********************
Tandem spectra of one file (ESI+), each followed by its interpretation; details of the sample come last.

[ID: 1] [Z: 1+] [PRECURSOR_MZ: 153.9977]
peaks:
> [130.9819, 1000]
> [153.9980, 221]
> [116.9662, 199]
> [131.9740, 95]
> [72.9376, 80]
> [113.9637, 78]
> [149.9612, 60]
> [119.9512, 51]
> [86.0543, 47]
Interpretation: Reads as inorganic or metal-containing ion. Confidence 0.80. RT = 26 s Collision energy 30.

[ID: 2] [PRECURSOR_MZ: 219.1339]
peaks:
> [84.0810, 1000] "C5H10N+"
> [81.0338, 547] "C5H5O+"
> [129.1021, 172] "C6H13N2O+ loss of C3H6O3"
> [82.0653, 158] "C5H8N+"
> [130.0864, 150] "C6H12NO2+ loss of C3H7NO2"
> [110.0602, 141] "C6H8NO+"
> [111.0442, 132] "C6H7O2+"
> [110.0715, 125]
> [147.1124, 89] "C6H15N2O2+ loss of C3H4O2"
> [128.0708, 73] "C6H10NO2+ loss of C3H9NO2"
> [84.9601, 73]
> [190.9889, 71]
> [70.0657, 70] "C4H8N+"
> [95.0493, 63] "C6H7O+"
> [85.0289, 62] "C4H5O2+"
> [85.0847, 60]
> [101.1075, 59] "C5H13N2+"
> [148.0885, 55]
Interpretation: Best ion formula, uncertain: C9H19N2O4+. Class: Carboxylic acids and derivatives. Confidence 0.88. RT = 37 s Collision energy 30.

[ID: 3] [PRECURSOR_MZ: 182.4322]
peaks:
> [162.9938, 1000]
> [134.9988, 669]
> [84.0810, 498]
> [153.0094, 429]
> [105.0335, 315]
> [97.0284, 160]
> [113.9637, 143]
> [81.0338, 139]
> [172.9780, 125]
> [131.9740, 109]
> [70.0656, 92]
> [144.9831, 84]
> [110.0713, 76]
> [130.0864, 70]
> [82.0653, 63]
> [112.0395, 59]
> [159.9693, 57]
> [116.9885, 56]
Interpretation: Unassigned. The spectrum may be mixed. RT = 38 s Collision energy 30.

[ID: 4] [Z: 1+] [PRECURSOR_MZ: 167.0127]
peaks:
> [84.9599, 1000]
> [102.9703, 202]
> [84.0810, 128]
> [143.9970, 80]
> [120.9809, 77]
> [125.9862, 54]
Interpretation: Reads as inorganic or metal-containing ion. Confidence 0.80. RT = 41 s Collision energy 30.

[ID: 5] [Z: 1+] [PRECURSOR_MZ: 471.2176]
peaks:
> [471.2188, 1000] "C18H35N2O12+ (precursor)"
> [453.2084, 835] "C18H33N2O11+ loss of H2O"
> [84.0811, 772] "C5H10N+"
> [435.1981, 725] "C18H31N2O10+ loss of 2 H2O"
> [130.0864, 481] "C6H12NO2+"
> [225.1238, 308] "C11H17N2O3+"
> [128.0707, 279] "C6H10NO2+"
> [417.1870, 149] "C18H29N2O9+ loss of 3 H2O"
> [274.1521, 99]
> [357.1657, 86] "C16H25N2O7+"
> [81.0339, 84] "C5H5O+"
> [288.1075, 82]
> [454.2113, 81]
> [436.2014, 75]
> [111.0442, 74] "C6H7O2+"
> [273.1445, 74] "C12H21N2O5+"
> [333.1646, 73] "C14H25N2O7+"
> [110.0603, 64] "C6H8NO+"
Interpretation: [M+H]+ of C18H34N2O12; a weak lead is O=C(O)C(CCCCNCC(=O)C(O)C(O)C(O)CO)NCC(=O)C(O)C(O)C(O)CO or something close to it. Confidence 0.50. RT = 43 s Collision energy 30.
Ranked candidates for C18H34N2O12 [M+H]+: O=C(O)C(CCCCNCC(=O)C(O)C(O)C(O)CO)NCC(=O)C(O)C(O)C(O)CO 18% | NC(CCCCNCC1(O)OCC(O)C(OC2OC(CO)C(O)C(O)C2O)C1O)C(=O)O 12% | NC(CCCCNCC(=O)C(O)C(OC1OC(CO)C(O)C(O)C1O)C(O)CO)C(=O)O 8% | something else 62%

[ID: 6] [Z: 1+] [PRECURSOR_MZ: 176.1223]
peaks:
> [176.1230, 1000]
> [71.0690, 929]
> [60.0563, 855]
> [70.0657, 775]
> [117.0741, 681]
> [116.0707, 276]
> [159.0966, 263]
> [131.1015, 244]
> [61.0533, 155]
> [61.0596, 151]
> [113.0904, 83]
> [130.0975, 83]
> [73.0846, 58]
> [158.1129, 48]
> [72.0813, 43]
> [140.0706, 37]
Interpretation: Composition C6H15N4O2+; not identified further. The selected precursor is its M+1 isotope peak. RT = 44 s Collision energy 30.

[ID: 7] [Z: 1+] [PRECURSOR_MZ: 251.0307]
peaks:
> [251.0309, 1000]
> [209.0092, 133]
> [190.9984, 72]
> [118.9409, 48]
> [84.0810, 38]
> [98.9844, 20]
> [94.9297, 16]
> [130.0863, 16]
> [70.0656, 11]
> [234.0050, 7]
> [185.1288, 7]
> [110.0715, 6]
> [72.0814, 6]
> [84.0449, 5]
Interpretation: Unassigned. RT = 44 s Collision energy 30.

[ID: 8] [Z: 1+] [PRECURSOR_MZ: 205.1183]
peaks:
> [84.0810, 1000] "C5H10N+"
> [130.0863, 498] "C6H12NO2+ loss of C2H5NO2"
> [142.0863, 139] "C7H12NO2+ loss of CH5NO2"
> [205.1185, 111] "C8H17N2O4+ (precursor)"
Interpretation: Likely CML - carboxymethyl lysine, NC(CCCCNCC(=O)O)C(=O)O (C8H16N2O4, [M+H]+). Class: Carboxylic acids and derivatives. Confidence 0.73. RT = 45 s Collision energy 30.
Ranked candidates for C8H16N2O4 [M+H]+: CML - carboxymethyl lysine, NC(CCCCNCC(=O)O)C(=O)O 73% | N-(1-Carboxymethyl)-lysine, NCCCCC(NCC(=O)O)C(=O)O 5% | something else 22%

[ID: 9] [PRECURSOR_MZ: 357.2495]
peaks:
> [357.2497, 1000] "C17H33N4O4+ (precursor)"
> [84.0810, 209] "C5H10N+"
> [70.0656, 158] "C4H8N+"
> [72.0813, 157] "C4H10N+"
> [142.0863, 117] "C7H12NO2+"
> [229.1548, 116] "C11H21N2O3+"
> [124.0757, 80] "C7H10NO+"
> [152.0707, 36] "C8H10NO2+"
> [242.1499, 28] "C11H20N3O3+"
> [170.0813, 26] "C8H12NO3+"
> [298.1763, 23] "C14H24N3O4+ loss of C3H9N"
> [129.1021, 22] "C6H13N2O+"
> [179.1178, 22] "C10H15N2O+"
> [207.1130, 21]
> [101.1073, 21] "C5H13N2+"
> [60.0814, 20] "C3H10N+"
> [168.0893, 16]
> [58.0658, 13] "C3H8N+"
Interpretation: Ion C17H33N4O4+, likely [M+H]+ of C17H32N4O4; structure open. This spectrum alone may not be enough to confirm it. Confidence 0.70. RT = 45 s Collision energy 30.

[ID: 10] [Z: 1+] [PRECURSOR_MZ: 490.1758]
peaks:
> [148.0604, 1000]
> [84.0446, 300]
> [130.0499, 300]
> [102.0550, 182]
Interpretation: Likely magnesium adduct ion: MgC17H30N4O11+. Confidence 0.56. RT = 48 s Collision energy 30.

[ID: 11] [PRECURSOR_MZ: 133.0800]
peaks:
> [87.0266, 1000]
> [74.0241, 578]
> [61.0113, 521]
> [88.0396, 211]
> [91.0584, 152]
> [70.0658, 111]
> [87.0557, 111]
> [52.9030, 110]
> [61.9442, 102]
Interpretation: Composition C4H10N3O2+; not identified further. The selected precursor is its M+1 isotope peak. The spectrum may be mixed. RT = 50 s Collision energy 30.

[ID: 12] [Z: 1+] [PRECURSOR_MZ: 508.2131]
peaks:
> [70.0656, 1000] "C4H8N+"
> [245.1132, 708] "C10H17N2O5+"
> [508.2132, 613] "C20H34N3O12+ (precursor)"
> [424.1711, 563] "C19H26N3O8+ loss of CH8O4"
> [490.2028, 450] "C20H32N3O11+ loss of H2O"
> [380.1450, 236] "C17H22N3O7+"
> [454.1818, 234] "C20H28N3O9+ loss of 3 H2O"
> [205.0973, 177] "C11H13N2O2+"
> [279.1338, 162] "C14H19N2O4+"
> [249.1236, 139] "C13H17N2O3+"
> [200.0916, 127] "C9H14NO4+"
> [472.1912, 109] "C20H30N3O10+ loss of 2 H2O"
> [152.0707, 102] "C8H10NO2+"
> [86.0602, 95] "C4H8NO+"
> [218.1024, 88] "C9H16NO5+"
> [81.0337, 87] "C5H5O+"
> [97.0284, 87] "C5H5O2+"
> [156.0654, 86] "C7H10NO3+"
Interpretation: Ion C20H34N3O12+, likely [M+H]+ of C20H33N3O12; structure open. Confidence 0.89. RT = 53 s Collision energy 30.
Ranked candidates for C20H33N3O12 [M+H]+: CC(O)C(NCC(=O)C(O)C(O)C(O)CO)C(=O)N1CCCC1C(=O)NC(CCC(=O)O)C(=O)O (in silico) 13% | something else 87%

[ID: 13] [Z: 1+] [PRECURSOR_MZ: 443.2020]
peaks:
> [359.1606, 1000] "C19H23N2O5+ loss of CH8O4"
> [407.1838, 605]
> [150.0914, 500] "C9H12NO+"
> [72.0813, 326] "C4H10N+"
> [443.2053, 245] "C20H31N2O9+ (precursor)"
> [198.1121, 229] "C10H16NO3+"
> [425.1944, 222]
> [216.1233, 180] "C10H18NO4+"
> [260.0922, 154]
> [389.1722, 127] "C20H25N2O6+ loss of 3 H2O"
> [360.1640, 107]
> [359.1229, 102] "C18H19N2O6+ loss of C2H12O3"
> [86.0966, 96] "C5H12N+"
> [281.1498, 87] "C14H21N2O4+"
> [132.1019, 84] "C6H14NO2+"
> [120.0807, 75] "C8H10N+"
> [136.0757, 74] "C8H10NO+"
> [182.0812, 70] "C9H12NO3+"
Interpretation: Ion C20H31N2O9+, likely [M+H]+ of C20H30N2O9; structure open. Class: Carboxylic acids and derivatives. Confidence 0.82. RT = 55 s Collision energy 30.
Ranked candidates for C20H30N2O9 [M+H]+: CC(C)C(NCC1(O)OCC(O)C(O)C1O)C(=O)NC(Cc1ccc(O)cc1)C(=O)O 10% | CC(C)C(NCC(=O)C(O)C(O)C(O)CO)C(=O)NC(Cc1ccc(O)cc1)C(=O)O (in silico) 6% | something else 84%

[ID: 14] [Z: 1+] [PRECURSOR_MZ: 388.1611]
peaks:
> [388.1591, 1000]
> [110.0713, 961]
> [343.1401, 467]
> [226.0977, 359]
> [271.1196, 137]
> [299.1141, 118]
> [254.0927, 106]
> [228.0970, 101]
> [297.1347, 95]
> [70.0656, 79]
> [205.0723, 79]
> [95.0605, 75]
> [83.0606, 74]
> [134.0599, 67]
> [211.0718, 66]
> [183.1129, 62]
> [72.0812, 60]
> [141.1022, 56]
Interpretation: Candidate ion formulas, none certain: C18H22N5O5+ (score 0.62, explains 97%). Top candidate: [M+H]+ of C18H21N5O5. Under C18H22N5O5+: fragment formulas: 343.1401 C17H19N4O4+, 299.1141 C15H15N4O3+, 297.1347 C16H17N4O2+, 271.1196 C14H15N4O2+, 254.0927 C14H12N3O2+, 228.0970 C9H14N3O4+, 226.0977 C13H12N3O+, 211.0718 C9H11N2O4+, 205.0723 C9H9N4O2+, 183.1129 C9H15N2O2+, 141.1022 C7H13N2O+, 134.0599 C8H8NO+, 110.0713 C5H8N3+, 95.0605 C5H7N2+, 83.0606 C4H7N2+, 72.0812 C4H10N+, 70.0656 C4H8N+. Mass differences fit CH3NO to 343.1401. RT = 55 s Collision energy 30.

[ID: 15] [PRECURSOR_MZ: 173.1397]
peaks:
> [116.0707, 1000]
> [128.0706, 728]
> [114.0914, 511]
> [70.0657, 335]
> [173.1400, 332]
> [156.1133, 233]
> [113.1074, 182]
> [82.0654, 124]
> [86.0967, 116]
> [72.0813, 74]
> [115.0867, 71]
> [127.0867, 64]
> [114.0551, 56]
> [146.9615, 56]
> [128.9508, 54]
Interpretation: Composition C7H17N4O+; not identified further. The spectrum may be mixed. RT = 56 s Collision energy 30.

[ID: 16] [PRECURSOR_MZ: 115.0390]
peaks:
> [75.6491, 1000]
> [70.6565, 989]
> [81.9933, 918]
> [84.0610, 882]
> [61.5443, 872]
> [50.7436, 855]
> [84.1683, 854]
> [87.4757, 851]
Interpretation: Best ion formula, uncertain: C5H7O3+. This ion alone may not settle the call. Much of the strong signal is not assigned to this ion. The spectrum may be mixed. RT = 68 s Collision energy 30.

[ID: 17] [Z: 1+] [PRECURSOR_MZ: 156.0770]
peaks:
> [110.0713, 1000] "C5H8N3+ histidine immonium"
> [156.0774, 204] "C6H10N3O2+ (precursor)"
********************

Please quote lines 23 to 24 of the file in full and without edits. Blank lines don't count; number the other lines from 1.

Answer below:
> [110.0715, 125]
> [147.1124, 89] "C6H15N2O2+ loss of C3H4O2"